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Role of a Changing Membrane Potential (Em) and Matching Blood Flow with Neuronal Activity

  • David R. Harder
  • Maia Terashvili
  • Debebe Gebremedhin
Chapter
Part of the Springer Series in Translational Stroke Research book series (SSTSR)

Abstract

It is crucial that blood flow is matched to metabolic activity in the brain. This matching of flow to metabolism is an absolute requirement for survival in that oxygen and glucose are the primary substrates for neuronal tissue; blood is the only source for these nutrients and matching of flow to metabolic activity dictates normal physiologic regulation of brain activity. Blood flow is regulated by changes in vascular diameter which is controlled by the activation state of vascular muscle. The activation of vascular muscle is under the control of membrane potential with fine adjustments made in response to metabolites of neuronal and astrocytic environmental influences. Astrocytes sense neuronal activity, and are intimately involved in the matching of flow by sensing changes in the metabolic state of neurons. This mechanism involves release of dilators at gap junctions of astrocytic foot processes. This chapter focuses on the mechanisms responsible for local control of cerebral blood flow via changes in membrane potential in astrocytes, neurons, and vascular muscle. These cell types form the neurovascular unit and are under the control of local environmental influences, such as H+, K+, oxygen, and CO2 and other factors defined within this chapter.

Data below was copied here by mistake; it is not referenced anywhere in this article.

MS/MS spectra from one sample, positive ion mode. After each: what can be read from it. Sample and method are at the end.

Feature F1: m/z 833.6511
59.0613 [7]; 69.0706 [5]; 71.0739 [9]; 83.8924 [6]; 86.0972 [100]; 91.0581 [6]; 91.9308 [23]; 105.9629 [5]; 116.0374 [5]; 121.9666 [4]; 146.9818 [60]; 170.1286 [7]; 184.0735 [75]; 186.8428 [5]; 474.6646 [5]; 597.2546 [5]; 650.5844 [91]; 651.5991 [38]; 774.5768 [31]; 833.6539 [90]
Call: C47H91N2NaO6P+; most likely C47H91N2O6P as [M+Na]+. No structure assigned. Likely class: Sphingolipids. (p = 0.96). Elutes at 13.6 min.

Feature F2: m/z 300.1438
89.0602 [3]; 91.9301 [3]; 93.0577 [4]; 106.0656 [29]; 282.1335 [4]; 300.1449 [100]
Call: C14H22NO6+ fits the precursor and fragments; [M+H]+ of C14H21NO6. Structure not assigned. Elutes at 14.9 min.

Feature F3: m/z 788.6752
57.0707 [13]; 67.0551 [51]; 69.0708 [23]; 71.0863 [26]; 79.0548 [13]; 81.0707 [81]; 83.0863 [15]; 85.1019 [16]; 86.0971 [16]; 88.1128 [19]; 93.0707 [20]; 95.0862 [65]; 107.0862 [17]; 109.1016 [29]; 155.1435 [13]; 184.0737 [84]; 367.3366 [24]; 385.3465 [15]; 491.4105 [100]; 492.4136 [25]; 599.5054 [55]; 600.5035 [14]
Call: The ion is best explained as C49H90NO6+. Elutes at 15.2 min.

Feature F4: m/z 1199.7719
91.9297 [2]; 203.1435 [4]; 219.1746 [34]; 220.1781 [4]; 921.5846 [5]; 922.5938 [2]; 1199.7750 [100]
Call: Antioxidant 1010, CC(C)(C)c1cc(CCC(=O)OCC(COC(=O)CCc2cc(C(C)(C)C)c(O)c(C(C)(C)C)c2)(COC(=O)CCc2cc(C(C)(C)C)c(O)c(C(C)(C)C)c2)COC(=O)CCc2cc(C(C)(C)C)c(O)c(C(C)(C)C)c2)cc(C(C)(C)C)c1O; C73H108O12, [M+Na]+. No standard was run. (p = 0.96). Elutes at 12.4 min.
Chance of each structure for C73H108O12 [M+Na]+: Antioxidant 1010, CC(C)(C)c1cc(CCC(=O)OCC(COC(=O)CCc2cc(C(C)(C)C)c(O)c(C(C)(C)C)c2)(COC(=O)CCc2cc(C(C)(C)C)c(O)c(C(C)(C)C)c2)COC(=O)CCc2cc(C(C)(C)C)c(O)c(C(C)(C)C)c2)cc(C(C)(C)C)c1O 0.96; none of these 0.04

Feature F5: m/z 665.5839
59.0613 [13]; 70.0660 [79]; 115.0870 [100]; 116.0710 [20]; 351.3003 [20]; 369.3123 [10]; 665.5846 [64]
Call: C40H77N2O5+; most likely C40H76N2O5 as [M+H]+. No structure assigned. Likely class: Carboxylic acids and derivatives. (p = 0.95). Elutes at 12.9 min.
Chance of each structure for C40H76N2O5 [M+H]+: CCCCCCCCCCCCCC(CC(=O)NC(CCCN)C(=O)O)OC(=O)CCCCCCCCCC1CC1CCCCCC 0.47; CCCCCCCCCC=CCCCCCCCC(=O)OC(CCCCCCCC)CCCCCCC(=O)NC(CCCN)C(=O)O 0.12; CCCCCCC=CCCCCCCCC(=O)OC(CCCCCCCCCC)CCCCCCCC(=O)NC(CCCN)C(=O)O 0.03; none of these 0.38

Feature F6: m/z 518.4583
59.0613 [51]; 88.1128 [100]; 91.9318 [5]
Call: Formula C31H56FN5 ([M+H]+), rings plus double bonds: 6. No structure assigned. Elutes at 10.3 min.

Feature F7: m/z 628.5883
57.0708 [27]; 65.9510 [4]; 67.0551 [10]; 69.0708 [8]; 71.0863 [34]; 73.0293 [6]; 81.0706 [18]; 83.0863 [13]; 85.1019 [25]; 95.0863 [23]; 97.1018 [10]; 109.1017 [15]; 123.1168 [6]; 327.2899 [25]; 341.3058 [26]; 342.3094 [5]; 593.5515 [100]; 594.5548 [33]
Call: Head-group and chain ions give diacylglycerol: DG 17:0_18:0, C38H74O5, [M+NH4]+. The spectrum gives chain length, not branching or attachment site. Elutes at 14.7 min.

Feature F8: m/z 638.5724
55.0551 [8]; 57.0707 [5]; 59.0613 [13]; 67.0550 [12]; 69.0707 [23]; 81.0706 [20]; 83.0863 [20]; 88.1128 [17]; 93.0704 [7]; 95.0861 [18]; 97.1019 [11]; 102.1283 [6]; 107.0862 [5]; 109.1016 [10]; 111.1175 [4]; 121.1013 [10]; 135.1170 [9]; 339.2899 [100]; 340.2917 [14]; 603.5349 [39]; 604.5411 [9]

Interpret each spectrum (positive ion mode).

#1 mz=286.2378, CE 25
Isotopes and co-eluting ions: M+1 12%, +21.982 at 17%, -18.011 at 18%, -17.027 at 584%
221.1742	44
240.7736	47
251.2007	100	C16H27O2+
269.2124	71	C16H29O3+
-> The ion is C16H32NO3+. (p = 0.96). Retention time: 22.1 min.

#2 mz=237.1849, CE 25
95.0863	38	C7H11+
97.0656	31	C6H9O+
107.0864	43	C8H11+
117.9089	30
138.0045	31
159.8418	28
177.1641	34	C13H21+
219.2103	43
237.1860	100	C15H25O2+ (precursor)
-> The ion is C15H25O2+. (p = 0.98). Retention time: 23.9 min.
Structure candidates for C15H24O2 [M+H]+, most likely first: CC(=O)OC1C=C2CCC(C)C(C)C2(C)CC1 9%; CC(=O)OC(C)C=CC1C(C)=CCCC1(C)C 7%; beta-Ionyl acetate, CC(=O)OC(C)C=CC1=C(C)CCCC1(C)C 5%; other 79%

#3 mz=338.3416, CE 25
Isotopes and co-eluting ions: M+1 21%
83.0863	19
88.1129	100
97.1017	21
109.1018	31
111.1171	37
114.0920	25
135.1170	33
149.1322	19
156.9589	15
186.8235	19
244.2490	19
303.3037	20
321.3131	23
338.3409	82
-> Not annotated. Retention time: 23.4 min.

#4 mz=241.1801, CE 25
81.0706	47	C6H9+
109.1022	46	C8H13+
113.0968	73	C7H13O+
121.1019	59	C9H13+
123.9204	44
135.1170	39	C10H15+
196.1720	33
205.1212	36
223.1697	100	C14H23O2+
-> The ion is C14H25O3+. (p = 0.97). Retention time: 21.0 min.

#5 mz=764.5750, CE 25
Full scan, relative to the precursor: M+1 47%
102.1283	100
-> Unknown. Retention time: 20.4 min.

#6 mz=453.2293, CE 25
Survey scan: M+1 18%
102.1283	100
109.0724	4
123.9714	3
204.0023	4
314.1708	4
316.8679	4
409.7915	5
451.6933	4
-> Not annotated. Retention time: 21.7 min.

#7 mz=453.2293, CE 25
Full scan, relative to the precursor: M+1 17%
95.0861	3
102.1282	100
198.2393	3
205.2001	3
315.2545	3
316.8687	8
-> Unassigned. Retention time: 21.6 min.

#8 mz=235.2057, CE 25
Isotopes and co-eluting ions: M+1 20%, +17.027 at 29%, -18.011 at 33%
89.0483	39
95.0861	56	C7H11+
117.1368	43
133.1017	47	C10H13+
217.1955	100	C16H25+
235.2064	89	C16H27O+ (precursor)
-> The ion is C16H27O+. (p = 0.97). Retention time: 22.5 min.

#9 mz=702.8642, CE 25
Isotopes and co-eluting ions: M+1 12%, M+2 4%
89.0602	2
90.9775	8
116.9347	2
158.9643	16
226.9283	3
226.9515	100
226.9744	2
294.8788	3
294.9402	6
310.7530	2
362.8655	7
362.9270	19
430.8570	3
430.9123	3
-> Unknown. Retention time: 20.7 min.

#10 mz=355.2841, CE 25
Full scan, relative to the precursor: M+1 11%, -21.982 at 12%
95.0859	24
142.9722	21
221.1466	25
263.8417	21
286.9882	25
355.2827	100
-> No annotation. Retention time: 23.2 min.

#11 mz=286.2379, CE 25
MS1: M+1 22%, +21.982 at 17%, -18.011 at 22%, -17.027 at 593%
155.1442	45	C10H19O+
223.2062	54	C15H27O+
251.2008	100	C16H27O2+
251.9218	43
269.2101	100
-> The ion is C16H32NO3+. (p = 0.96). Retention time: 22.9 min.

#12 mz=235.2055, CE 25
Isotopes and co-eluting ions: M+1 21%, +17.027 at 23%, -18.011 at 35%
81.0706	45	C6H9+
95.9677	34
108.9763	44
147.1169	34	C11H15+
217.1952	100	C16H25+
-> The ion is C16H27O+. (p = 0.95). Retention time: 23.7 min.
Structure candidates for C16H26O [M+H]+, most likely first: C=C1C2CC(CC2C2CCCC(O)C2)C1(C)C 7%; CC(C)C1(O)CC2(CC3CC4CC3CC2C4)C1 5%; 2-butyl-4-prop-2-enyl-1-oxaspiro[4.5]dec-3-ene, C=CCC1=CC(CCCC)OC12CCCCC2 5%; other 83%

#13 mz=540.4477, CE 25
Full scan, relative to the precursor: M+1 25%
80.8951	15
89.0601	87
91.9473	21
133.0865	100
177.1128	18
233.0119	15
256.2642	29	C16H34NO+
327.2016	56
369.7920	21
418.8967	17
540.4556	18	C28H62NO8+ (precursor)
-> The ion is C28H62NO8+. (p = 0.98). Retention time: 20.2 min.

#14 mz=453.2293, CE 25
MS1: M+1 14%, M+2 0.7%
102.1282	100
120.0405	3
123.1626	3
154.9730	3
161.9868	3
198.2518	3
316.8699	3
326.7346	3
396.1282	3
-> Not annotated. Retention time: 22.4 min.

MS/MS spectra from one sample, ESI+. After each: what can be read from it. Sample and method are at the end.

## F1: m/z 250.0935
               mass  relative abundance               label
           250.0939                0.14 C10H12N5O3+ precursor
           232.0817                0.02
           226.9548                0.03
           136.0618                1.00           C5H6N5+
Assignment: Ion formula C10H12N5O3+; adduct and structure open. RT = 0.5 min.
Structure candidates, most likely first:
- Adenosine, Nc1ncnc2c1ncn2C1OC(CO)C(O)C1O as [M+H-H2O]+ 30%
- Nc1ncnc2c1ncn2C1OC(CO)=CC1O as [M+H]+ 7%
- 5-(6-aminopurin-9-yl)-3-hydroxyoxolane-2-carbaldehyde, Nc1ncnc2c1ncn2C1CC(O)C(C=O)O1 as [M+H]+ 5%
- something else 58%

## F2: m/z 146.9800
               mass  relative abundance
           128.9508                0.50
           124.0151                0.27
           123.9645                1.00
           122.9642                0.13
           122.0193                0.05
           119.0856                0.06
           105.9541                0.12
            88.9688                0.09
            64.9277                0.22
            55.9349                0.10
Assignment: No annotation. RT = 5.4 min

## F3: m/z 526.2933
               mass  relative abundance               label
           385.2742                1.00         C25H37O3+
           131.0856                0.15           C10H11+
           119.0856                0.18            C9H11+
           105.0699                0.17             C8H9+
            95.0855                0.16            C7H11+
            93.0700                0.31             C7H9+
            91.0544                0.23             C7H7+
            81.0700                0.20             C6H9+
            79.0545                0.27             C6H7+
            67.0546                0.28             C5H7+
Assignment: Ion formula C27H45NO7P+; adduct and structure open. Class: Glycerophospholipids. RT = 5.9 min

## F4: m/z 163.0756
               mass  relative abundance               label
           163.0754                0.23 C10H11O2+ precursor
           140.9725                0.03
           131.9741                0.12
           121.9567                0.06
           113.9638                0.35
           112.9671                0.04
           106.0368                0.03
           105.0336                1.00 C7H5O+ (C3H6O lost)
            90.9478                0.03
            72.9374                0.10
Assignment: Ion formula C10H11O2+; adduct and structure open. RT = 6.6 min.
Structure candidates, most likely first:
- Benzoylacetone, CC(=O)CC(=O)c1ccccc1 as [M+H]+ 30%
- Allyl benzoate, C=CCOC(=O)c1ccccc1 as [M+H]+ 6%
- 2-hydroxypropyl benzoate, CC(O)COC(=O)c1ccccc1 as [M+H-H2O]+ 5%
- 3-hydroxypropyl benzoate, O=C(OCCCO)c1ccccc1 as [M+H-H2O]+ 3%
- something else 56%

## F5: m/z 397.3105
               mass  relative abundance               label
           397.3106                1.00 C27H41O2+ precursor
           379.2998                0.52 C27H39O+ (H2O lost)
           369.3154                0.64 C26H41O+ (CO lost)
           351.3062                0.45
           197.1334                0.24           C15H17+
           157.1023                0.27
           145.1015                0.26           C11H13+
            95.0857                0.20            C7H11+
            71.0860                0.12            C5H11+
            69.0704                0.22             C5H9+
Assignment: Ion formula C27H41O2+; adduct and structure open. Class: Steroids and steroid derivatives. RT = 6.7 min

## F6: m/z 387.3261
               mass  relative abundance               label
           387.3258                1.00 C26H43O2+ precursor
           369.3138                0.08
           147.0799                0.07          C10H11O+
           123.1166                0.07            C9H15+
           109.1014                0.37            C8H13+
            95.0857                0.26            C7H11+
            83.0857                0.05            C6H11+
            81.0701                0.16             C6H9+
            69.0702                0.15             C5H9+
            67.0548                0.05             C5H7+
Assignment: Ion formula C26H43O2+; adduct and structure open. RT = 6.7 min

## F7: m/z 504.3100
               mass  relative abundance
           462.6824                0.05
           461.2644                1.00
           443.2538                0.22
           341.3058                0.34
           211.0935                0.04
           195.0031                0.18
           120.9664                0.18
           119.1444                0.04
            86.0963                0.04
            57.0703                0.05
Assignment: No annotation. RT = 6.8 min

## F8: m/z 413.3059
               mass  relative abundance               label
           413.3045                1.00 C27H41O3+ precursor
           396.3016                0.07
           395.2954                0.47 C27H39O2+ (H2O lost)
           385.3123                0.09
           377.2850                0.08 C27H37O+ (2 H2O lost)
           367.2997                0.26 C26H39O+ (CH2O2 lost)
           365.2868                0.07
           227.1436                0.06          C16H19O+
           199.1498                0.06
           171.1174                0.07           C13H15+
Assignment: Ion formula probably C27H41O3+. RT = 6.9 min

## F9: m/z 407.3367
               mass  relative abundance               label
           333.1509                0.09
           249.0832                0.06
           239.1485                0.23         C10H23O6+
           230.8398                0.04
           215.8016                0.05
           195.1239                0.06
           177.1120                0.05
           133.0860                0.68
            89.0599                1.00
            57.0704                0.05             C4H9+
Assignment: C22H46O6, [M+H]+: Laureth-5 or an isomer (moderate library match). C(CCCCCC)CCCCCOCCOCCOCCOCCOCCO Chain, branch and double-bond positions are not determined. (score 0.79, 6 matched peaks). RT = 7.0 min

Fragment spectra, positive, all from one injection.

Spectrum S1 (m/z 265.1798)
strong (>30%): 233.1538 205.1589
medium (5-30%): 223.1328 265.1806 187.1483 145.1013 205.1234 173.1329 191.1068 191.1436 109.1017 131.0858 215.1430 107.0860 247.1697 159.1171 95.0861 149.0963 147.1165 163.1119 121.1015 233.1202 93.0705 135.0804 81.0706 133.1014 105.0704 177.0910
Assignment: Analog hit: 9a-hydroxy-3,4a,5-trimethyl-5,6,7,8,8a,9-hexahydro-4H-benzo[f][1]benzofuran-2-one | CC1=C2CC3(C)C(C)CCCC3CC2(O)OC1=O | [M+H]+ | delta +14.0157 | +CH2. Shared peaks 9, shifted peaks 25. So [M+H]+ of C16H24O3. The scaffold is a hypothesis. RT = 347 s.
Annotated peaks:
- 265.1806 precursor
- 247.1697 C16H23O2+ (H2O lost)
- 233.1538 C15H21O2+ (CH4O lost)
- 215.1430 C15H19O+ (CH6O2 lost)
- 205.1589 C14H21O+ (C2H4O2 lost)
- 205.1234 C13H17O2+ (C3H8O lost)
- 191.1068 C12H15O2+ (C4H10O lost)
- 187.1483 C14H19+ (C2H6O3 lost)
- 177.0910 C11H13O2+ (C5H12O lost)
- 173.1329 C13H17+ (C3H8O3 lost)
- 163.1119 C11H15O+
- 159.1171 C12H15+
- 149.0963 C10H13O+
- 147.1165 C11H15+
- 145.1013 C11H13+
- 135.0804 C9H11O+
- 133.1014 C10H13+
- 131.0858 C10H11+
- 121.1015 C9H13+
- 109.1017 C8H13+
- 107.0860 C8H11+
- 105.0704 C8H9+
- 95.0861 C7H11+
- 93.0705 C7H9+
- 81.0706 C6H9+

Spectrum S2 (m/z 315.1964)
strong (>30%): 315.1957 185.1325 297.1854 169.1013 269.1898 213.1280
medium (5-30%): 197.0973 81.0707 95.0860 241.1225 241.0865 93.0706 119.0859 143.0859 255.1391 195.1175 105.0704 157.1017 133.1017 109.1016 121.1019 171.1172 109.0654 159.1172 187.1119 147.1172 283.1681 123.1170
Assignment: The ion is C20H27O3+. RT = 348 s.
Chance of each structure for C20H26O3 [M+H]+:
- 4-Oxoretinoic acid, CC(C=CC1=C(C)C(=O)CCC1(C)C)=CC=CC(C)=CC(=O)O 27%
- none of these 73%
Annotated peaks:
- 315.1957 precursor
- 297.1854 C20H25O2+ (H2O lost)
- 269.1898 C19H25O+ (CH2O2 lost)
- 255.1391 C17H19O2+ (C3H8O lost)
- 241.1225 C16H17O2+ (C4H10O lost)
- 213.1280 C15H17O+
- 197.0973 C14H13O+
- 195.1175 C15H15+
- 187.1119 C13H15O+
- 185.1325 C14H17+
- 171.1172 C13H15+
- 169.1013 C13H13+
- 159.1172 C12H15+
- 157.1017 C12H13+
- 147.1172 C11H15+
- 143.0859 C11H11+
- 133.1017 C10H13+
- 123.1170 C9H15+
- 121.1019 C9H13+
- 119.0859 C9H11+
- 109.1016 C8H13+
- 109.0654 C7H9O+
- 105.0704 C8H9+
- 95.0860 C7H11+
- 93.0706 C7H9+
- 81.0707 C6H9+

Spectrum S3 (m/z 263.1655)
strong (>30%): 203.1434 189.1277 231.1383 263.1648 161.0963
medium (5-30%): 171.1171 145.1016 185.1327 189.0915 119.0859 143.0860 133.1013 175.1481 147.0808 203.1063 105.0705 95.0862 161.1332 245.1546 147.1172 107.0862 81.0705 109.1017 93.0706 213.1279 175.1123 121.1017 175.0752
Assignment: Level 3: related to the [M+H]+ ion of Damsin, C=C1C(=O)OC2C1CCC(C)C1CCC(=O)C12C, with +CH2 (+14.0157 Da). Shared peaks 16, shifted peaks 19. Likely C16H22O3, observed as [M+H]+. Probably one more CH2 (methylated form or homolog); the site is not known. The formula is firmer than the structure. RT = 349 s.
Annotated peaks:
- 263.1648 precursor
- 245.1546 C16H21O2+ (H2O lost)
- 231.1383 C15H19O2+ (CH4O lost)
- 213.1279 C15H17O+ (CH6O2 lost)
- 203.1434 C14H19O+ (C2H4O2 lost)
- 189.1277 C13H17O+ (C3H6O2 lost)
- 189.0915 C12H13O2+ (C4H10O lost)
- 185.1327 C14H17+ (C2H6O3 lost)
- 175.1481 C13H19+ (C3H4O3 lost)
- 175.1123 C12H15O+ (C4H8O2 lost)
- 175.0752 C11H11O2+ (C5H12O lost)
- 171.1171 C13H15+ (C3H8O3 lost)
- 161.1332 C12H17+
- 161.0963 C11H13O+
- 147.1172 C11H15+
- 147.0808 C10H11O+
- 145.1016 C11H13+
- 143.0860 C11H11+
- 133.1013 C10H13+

Keywords

Potassium Membrane potential Stroke Ischemia Astrocyte Glia Calcium Reactive oxygen species 

Notes

Acknowledgments

This work was supported by the National Institute of Health PO1 HL059996, RO1 HL033833, and RO1 HL092105, and also by the VA Research Career Scientist Award.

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Copyright information

© Springer Science+Business Media New York 2012

Authors and Affiliations

  • David R. Harder
    • 1
    • 2
  • Maia Terashvili
    • 1
  • Debebe Gebremedhin
    • 1
  1. 1.Department of Physiology, Cardiovascular CenterClinical and Translational Science Institute, Medical College of WisconsinMilwaukeeUSA
  2. 2.Zablocki Veterans AffairsMedical College of WisconsinMilwaukeeUSA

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